One minor change Elk Lake recently completed that is improving efficiency is a new “end of run” system in the sawmill. “Because we run lumber for both EACOM and Liskeard, we were ending up with a lot of part bundles, so we went to Autolog and asked them to write a program for us that would send a message to the trimmer telling it how many part bundles are left for each length,” Jorgensen explains. “For example, if all of the 16 ft. bundles are full then the trimmer would receive that message and start cutting 14 ft. lengths and then 12s, etc. It’s very efficient and the trim ends are used for finger joint blocks or chips.”
The New Planer
Jorgensen arrived at the Elk Lake mill in December 2008 after spending 28 years in Houston, B.C. for Canadian Forest Products Ltd. (Canfor) and Northwood. He wasn’t around for the planer project, but kiln supervisor Larry Lamoureux, who has worked at the mill for almost 30 years and looks after quality control at Elk Lake, played a major role in the project. “Domtar had a really good relationship with its suppliers so they were able to have them work together on this project,” he notes. “For example, Carbotech and Autolog worked very closely on the project. Carbotech supplied much of the hardware and did the installation work, while Autolog supplied the linear grading system and did all of the programming. Of course, Gilbert-Tech was also intricately involved as they supplied the planer along with its infeed and outfeed.”
Lamoureux says the learning curve in the new planer mill was fairly steep because of all the technology, but he adds that with some teamwork they were able to work through the start-up and get the results they wanted. “The suppliers came to Elk Lake to do some training and then we sent some of our guys to other Domtar mills in Quebec for training as several of them had similar equipment.”
One of the biggest challenges Lamoureux says they faced was with the transfer of information. “The planer is rated for 2000 fpm but we run it at almost 2600 fbm and the computers couldn’t transfer the information fast enough,” he explains. “We ended up installing seven computers with each computer handling one board. After seven boards the first computer is ready to handle the eighth board and the cycle starts again.”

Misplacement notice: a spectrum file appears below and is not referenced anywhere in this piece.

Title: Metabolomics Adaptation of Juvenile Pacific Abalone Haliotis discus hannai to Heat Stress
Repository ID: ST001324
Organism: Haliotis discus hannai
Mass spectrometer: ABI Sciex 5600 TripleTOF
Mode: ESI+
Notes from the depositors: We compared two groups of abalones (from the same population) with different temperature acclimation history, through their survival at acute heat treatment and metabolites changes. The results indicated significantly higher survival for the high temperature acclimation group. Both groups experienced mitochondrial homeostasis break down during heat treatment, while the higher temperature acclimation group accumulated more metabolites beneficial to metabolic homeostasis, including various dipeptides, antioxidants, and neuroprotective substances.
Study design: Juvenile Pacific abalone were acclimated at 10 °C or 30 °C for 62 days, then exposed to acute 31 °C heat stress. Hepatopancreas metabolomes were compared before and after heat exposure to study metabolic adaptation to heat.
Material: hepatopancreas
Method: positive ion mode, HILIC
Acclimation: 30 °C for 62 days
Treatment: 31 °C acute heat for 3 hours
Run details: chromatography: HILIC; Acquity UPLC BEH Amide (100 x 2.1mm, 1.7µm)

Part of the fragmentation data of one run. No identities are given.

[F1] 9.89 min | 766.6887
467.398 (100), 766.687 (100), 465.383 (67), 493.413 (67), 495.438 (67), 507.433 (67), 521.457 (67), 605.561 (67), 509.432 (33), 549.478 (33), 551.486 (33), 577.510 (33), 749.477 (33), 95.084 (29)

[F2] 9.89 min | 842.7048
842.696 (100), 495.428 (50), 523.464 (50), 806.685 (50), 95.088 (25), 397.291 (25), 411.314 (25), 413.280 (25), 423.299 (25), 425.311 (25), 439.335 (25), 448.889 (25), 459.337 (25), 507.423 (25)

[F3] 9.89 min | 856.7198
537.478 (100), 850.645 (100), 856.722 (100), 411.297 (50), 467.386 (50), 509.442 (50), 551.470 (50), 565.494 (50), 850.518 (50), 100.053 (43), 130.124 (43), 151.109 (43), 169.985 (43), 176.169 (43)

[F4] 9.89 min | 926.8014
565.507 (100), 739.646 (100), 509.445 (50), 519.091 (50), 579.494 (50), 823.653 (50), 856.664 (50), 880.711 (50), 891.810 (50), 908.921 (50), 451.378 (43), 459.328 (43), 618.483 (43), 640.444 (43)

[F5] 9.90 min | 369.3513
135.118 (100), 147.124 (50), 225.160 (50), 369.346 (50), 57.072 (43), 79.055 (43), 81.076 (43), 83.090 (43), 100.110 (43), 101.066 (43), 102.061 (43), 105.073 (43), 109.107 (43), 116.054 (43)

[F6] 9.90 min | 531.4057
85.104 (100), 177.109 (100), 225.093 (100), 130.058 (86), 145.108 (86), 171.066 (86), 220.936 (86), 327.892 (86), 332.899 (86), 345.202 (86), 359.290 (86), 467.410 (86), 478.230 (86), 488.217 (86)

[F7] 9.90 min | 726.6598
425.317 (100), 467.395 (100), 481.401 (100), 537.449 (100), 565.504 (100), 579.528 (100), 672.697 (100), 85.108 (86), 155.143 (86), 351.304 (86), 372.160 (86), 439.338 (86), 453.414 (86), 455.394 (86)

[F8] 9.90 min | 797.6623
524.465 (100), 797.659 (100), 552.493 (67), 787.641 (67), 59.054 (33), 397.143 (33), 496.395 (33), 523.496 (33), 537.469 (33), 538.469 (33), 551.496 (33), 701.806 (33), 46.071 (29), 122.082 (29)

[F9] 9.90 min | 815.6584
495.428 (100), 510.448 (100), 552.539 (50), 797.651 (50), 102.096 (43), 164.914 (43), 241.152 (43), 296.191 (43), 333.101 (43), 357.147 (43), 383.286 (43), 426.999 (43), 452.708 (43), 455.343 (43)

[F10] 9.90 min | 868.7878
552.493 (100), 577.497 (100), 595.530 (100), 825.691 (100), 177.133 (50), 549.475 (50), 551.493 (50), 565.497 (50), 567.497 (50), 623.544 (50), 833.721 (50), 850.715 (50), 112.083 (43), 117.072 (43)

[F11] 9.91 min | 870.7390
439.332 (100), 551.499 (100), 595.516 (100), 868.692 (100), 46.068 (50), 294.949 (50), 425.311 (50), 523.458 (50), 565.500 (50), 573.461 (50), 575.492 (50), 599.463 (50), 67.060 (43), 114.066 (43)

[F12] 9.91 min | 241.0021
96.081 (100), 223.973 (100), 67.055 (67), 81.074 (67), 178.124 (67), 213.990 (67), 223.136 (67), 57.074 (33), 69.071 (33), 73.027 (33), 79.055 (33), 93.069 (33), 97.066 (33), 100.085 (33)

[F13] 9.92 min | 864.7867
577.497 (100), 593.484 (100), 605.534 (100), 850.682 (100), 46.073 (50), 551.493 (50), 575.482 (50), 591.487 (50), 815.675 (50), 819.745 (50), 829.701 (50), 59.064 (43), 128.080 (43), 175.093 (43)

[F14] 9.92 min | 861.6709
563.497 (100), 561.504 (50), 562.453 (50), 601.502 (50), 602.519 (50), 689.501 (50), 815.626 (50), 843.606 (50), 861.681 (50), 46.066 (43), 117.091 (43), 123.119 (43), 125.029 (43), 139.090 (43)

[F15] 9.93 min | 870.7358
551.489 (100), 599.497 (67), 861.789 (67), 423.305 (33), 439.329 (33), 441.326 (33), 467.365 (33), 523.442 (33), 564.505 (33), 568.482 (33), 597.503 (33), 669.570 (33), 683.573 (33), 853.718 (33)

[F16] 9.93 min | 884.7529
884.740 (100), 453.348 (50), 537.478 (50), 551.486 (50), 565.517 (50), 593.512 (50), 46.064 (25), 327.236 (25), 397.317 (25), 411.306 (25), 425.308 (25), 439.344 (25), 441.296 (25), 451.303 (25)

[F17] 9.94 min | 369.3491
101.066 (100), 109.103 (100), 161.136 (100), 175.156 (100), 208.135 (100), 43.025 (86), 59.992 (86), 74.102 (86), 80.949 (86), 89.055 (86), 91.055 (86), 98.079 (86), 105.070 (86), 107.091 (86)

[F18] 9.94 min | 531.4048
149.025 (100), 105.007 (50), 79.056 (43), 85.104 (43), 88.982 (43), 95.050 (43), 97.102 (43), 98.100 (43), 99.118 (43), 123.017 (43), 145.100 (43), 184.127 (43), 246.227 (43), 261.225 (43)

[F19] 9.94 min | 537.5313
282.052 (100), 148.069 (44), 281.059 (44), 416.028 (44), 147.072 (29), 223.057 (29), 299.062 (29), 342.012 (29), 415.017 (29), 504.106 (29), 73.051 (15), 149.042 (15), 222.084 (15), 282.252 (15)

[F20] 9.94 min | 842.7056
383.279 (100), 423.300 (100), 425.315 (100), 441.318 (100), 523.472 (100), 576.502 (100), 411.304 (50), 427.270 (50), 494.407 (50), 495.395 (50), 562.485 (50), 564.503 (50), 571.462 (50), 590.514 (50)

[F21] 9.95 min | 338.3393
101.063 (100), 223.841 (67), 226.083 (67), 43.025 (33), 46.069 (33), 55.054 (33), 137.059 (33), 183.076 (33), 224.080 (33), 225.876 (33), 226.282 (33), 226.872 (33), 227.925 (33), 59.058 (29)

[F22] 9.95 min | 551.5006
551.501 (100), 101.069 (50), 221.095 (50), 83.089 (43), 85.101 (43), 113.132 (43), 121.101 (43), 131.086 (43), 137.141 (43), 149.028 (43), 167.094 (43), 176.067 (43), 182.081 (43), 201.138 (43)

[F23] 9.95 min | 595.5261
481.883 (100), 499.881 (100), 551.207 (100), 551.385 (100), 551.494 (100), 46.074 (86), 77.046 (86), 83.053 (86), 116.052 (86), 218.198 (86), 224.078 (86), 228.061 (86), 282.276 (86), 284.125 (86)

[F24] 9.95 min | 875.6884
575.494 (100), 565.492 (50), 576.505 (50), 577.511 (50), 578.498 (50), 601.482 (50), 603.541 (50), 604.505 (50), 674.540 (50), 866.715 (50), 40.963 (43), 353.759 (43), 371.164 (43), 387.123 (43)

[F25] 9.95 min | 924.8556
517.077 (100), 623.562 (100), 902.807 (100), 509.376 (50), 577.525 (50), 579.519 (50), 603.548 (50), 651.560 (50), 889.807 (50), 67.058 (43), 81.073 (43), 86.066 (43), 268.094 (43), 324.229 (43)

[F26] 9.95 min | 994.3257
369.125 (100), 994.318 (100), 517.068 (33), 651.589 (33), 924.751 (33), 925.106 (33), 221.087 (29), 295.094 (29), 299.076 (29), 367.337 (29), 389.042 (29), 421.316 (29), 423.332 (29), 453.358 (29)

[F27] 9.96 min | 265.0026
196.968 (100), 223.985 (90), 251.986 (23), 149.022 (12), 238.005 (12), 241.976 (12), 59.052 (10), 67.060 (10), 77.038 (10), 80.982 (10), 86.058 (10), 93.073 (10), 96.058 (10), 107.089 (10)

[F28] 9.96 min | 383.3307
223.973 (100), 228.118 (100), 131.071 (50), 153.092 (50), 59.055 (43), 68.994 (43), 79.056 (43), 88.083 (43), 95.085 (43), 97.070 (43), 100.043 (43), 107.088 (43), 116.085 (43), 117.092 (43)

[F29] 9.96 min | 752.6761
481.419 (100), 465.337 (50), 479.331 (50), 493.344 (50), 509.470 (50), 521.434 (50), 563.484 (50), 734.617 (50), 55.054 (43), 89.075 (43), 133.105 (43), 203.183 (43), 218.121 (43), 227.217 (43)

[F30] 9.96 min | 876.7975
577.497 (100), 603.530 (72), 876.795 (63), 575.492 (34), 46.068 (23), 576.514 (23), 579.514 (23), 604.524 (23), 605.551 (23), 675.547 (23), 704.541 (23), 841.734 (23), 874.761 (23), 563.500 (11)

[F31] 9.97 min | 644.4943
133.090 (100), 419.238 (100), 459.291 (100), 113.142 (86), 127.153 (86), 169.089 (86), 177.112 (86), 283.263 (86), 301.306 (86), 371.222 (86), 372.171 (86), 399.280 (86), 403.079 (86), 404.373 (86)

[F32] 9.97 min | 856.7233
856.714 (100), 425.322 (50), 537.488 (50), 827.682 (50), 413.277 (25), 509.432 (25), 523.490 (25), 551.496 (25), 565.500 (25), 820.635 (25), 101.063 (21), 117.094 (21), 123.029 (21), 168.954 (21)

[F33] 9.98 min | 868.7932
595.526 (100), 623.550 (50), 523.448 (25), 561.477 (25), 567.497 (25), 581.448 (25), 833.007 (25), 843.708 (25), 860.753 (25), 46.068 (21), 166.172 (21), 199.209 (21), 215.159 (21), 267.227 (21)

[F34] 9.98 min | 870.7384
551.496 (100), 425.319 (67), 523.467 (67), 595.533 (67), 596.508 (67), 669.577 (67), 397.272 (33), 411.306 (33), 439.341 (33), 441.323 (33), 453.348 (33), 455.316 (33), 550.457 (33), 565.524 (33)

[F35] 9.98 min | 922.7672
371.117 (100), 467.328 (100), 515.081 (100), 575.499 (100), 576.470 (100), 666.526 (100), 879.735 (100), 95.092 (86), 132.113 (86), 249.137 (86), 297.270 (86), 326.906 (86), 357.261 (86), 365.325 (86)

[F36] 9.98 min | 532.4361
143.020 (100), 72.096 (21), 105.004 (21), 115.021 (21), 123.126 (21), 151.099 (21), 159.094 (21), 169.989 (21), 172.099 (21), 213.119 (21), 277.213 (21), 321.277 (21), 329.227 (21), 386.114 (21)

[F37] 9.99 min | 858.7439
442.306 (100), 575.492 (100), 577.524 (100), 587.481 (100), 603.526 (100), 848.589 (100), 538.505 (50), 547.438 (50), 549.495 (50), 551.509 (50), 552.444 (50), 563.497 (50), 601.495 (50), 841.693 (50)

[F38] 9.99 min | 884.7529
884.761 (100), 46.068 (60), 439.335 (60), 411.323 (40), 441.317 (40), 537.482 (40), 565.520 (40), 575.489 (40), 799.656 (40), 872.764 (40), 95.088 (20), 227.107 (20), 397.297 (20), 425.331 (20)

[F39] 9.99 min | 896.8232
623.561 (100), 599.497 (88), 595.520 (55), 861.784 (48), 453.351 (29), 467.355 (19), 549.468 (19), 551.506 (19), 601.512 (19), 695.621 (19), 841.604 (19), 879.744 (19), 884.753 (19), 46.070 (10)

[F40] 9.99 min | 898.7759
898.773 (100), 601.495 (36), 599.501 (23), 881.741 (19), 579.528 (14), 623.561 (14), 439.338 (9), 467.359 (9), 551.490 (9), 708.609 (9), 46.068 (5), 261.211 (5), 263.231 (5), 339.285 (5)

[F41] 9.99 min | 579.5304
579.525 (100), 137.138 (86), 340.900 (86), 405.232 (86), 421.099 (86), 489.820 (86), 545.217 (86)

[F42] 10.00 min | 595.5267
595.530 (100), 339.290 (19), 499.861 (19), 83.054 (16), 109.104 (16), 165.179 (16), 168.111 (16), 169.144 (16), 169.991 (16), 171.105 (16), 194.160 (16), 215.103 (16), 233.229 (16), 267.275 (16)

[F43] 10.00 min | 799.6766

With the current shift structures, the Elk Lake mill produces about 160 million BF of lumber annually. In terms of products, they run from 1×3 to 2×10 in lengths between 8 ft. and 16 ft. Including hourly employees, management and administration personnel, and forestry staff, the mill employs just over 140 people.
The Elk Lake facility has also experienced a number of ownership changes over the years, although, one of the current owners, Liskeard Lumber has been involved from day one and even now, they still own 33% of the mill. Grant Lumber and Liskeard Lumber ran the mill together until 1995 when E.B. Eddy Forest Products purchased Grant’s share. In 1998, Domtar Inc. acquired 67% of the mill and continued to partner with Liskeard until this June when Montreal, Que.-based EACOM Timber acquired the forest products business of Domtar. Along with the 67% of Domtar’s ownership in Elk Lake, EACOM acquired four other former Domtar mills in Ontario and three sawmills and a remanufacturing facility in Quebec. The acquisition price for the business was approximately $127 million (including working capital of almost $47 million) and Domtar received over 48 million shares in EACOM, giving them an almost 12% share of the company. The new company will have a total capacity of almost 900 million BF of wood products, and harvesting rights to approximately 3.5 million cubic metres of timber, making them a major lumber producer in Eastern Canada .
The transaction should be a big plus for the former Domtar wood processing plants, including Elk Lake, as the new owners are focused on the solid wood side of the business, while Domtar was primarily focused on pulp and paper. John D. Williams, president and CEO of Domtar Corporation said in a press release that all of Domtar’s forest products employees, and its management team will transition to EACOM, while adding that EACOM “will be a focused, well capitalized, standalone operation dedicated to the manufacturing of solid and value-added wood products.”
EACOM’s president and CEO Rick Doman, also stressed that EACOM will focus on the solid wood side of the business. “With this acquisition we pursue our vision of becoming a major softwood lumber producer and we look forward to integrating Domtar’s leading wood products management team to ensure a smooth transition.”
Elk Lake’s Jorgensen says it’s “business as usual” at the mill with the new ownership in place. “Domtar was great to work with but we are really looking forward to some new opportunities under the direction of EACOM,” he says. “We will continue to watch our costs and we will keep looking for ways to improve productivity without spending capital.”
It’s a plan that has worked for the Elk Lake mill to date and they don’t see any reason it won’t work going forward as Jorgensen and his crew patiently wait for the markets to improve.